How is body size determined for fonts?

Charles Leonard's picture

One of the unnoticed aspects of type is that regardless of size and internal proportions—Cap height, x-height, and descender depth—when characters of different fonts are set they share the same baseline. I know a bit of the history baseline standards. What I am curious about is what governs that standard in path defined digital type.
I have noticed that when set solid most fonts behave as you would expect. However, some fonts seem to have had a “size” standard imposed upon them that is incompatible with the actual size of the characters. Futura is a case in point. The image below was prepared in Adobe Illustrator CS. They fonts are Myriad, Futura, ITC Franklin Gothic, Kabel, and Gill Sans. All are Adobe Type 1 format fonts and all were set 72/72. The horizontal lines indicate the baselines and the red circle the problem. What gives?

greg's picture

In short your issue hear appears to be with the leadding of your type. Leading is the distance between baselines. This term is orignated from the traditional form of typesetting where led stripps would be used to create distance between each block of type (Figure A). When each character is crafted it is placed inside a box that is refered to as the type block. When the designer places the type in the box he uses a standard base line to determine where the text visually sits this is uniform through each type block, this line is known as the baseline. This box that they use to "house" the letter is refered to as having "set-width" and "point size," being the width and height, respectively (Figure A). The baseline in most typesetting programs will use the baseline to determine where to place the type respectively to the other characters. A 10 point font with a 15 point ledding is going to be very loose and open when a 10 point font with a 10 point ledding will feel very tight. But all in all all type is different and it just needs to look right. <-figure a

twardoch's picture

Note that the linespacing is independent of the body size, i.e. the size of the actual glyphs. The type size in points always relates to the font UPM size, i.e. the standard design space in units. Most fonts have the design space (UPM size) of 1000 units. This means that when the type is set at 10 points, the 1000 units of the font's design are 10 points large. In other words, at 10 points, each font unit is 0.01 points large. This means that if your uppercase H is 700 units high, at 10 point, your uppercase H will be exactly 7 points high. This means that if you change the font UPM size from 1000 to 2000 without rescaling the glyphs, the letters at 10 point (or any other size) will shrink by half.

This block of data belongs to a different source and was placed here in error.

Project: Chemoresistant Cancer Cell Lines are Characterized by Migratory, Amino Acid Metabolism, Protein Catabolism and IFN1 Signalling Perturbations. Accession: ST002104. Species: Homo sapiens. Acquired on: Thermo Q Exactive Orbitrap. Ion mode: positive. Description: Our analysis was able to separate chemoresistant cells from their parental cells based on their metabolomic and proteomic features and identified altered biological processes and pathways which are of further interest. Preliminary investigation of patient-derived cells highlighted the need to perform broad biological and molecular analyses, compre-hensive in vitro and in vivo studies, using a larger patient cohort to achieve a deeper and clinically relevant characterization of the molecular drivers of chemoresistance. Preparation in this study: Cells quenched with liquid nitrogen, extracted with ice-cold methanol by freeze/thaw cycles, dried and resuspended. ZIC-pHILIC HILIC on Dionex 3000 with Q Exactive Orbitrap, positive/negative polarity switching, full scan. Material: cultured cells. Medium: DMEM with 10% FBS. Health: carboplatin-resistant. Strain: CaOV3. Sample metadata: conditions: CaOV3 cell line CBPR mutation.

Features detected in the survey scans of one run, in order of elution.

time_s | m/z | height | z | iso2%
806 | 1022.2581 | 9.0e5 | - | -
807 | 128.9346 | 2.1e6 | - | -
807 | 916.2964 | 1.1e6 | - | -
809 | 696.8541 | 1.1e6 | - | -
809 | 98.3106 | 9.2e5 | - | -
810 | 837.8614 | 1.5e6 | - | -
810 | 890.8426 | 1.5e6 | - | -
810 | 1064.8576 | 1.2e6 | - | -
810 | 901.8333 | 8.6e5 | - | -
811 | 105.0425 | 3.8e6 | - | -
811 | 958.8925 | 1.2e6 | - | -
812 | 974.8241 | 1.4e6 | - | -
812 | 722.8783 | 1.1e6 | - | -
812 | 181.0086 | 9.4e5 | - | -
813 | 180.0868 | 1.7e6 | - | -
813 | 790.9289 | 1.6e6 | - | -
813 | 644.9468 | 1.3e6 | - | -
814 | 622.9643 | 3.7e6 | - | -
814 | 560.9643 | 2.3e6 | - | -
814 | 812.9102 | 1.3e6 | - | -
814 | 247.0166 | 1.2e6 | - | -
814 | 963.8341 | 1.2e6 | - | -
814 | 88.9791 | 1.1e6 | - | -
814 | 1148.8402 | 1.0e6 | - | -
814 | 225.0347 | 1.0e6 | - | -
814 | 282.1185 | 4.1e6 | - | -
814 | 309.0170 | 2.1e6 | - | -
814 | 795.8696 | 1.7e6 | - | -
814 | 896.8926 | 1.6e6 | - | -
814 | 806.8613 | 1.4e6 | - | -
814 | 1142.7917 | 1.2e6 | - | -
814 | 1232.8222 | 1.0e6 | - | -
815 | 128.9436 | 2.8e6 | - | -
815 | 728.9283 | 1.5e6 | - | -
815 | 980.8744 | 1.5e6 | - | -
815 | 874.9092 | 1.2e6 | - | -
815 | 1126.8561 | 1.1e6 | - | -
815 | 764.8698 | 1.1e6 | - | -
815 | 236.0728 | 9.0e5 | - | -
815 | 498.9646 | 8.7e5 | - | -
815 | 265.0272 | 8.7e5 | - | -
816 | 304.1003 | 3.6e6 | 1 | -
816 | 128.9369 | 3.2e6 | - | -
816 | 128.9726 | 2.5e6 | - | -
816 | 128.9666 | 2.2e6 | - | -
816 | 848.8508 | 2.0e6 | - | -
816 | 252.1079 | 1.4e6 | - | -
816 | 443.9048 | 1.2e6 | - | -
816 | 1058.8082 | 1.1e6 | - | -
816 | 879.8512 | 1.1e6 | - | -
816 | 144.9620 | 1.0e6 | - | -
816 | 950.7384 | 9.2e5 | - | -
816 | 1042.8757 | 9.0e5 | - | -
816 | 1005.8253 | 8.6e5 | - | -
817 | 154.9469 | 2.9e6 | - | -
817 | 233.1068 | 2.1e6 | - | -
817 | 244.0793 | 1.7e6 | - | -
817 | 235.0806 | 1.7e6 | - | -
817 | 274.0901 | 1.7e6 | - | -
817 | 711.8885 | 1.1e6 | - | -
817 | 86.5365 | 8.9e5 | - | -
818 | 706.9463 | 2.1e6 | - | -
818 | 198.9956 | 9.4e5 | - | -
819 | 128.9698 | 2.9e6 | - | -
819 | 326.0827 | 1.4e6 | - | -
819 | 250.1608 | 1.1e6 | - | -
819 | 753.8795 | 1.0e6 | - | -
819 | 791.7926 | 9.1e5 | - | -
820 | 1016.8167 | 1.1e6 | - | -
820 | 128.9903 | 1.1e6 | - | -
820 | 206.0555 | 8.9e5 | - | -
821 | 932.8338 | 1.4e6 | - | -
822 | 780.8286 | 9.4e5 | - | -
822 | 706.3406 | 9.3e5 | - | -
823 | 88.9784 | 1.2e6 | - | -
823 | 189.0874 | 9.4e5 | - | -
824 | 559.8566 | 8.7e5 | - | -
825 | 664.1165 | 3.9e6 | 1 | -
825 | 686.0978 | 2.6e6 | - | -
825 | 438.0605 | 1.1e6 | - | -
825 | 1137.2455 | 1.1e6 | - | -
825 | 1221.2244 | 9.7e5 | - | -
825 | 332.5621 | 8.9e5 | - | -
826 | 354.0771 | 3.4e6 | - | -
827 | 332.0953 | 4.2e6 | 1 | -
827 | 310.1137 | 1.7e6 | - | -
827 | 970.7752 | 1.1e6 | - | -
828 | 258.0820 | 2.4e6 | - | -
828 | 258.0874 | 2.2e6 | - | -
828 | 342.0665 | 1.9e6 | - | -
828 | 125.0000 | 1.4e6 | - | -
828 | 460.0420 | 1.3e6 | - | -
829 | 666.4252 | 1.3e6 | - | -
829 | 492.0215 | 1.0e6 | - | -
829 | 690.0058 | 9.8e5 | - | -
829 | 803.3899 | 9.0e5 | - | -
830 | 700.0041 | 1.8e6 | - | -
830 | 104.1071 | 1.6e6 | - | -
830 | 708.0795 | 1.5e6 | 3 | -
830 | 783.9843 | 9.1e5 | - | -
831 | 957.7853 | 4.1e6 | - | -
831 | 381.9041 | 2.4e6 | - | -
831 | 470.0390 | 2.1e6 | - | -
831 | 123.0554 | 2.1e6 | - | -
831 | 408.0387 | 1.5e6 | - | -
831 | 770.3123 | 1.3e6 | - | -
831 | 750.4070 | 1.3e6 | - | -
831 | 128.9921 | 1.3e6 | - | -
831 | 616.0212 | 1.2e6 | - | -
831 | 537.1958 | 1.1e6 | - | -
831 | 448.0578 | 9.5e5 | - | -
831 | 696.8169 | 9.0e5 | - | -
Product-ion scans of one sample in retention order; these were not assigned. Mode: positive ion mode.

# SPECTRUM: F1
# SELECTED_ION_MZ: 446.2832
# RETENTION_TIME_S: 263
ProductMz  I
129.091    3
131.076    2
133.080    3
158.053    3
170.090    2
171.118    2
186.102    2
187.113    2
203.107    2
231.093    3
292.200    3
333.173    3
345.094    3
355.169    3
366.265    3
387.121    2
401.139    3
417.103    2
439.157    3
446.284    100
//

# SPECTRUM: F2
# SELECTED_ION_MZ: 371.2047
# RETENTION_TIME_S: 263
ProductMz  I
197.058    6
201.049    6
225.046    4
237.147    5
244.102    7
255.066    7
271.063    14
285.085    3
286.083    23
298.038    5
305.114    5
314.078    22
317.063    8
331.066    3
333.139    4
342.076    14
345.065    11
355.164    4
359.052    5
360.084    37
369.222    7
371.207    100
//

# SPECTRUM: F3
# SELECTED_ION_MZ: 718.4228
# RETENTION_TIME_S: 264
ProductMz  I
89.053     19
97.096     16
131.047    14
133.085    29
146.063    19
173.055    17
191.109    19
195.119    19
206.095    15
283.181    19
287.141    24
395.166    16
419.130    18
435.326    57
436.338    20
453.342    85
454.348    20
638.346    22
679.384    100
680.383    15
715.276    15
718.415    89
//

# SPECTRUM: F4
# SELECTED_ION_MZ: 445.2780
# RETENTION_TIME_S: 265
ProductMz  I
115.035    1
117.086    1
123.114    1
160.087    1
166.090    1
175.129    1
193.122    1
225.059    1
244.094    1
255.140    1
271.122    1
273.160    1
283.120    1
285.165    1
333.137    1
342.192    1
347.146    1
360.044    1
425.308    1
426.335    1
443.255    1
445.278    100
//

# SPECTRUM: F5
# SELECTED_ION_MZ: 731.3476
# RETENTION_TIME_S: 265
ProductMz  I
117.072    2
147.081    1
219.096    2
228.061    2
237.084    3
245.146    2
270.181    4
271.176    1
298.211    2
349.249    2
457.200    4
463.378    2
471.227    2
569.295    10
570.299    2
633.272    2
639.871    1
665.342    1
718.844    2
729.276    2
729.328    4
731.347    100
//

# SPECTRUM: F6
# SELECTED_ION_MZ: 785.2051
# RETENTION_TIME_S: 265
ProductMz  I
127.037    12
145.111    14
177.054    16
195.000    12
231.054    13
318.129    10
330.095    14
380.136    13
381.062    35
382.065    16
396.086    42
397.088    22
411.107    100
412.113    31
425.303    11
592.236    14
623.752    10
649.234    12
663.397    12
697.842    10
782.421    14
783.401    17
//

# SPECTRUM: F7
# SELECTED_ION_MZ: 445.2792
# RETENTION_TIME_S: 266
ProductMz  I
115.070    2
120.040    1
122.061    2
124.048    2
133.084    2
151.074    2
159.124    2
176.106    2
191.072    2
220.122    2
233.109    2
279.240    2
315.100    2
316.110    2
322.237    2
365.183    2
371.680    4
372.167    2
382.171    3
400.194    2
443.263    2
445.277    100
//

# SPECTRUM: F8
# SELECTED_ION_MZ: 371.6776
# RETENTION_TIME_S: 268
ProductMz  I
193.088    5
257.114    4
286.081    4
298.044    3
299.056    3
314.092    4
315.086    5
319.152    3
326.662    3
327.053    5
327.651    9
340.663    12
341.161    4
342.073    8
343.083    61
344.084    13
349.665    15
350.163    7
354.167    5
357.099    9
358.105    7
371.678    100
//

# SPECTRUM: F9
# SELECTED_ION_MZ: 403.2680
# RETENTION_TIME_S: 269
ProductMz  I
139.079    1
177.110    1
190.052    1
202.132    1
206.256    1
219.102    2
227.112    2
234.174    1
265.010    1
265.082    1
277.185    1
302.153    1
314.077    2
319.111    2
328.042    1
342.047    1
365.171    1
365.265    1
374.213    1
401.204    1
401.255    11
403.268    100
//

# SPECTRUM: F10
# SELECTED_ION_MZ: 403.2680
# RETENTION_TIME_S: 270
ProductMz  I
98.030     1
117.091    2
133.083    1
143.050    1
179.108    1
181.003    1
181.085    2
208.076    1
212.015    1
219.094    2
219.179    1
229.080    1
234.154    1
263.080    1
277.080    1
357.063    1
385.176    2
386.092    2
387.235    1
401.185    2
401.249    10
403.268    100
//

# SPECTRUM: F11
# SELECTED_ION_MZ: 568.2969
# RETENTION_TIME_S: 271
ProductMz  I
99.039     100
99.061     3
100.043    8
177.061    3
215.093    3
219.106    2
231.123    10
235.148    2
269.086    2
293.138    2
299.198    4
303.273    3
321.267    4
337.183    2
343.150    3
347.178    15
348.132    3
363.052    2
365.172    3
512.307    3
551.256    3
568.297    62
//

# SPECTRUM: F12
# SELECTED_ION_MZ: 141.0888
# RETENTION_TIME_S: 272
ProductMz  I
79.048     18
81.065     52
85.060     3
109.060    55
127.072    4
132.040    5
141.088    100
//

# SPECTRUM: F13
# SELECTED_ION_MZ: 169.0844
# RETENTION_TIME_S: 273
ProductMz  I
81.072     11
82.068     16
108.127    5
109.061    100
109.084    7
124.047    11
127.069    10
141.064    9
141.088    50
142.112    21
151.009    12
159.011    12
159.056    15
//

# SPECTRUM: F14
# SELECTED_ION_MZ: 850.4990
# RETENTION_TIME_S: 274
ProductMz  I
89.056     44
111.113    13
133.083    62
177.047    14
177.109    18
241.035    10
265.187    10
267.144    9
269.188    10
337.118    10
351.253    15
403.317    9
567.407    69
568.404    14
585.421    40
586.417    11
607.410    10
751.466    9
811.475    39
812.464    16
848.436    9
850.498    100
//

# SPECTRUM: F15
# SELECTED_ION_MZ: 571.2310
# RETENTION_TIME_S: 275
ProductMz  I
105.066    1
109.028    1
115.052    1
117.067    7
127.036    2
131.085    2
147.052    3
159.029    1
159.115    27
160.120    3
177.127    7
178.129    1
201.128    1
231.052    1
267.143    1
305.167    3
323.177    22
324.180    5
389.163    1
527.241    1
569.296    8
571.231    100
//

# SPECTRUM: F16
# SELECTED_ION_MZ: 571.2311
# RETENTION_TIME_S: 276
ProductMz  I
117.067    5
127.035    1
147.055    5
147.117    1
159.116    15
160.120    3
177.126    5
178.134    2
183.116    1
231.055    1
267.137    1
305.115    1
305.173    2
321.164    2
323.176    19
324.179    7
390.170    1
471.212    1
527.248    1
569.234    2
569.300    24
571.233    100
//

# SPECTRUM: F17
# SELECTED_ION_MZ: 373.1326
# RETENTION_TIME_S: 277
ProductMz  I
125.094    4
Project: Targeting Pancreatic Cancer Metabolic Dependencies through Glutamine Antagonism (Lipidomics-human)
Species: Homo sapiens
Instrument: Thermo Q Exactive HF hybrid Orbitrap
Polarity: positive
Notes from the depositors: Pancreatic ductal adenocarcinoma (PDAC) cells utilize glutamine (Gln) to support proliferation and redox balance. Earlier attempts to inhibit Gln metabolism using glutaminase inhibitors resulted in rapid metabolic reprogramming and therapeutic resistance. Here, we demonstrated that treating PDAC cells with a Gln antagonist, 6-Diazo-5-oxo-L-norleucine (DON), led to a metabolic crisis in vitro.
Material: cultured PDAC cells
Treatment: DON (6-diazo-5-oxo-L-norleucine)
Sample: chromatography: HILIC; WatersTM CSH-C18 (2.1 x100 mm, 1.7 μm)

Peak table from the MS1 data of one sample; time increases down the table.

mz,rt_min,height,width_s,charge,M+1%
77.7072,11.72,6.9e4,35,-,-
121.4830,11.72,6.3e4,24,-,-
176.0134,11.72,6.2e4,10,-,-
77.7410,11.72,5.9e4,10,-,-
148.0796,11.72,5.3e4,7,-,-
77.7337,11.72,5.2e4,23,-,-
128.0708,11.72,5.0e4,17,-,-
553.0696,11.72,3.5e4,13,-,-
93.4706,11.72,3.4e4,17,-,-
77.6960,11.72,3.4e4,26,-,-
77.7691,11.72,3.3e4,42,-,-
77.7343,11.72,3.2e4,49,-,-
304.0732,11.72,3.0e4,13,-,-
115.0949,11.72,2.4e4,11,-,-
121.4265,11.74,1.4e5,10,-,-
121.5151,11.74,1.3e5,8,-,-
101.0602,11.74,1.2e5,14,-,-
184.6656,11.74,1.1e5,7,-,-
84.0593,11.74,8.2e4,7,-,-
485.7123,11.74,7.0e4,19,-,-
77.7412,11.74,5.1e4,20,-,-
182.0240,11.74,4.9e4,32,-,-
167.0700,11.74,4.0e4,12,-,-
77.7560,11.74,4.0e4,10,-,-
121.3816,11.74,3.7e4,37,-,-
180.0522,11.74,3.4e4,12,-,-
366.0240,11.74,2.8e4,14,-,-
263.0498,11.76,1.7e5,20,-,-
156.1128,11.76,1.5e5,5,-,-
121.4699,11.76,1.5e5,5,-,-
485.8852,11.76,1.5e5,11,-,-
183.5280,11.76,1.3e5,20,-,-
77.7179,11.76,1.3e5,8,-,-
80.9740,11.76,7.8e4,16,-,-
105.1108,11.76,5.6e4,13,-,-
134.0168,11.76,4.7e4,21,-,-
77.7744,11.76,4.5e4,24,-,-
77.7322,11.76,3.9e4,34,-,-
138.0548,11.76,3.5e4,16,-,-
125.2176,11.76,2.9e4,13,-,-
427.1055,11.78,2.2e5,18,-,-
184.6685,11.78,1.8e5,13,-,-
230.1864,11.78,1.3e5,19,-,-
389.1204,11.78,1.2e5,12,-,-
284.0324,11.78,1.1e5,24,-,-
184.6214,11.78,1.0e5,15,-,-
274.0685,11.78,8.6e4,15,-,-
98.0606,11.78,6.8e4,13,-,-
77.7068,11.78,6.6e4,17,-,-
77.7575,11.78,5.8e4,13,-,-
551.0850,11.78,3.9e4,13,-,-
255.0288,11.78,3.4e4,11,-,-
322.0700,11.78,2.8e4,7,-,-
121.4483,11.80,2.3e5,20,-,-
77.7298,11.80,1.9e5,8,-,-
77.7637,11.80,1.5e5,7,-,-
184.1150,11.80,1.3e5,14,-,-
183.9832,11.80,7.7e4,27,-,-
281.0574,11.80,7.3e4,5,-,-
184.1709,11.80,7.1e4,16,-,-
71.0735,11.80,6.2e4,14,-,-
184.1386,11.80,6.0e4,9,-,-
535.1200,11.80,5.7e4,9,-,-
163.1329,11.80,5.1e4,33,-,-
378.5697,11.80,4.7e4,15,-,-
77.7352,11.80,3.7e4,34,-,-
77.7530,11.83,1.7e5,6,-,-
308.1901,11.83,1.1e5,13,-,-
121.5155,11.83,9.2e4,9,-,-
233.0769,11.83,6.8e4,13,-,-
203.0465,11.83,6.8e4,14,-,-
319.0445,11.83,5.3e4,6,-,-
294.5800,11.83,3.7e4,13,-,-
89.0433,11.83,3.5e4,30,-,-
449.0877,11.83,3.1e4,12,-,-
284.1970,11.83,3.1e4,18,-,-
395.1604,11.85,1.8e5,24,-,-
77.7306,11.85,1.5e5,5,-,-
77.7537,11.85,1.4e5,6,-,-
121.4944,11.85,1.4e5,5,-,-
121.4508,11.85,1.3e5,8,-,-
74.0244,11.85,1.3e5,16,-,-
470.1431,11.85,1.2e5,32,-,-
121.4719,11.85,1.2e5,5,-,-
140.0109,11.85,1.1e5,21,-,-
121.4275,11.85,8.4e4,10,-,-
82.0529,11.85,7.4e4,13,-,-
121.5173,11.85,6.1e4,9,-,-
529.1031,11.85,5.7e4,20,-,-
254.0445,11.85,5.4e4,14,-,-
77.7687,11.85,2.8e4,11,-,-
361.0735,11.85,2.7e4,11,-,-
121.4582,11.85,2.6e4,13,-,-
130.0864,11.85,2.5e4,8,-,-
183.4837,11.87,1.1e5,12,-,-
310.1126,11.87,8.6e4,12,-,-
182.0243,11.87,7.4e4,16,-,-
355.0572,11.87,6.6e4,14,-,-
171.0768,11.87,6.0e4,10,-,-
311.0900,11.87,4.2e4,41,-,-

The linespacing is controlled by a number of different parameters in the font. They're discussed at


Charles Leonard's picture

Thanks. I read the article. I know that line space is distinct from body size—I'm old enough to have been taught cold- and hot-metal composition where I manually adjusted linespace. I am also aware of UPM size and its calculation. What I cannot figure out here is why in unleaded setting, which is the way the font was originally created by the type designer(s), a font's descender would collide with an ascender on the next line, e.g. have a upm of more than 1,000 in a 1,000 unit system.
Can I assume that Futura has been incorrectly sized by Abobe or Lino (the sources in this case) or that changing operating systems have produced this anomoly?

hrant's picture

Is it possible they took a Futura with a big
x-height and simply made the extenders longer?

BTW, another font which is inadvisably large on the Em is Caecilia.


Charles Leonard's picture

Thanks. I'll check out Caecilia.
I suspect that you are right about the big x-height. The settings I have seen of the font that were made from cold metal rather than Lino, Mono, photo, and digital all are visually smaller, but you can never determine if that was from the face on the body or through the addition of cast-on or laid in line space.
To some extent my question is rhetorical. The various images of the Futura plate proofs shown in Burke's Paul Renner: The Art of Typography indicate that all characters with descenders were designed with two lengths that I assume made the font conform with the German baseline standard (shorter descenders) and the Anglo-American baseline standard (longer descenders). If you rescale the longer descender "American" Futura based on the ascenders and descenders (rather than cap height and ascender), you end up with much smaller characters on the body and a x-height identical to Kabel. In other words, a font in proportion and size that is much more like old-style romans than sans serif grotesques.
So, I guess I am trying to figure out the source of the size change that produces the error shown in the initial image.

I followed up on the measurements and came up with the following image showing Futura's dimensions. The second image is how the anomoly shows up in InDesign, The third image is a composite of all the patterns for lower-case p shown in Burke on page 93.

tomita's picture

The linespacing is controlled by a number of different parameters in the font. They're discussed at

The link doesn't work anymore. I would like to read that discussion. Thank you.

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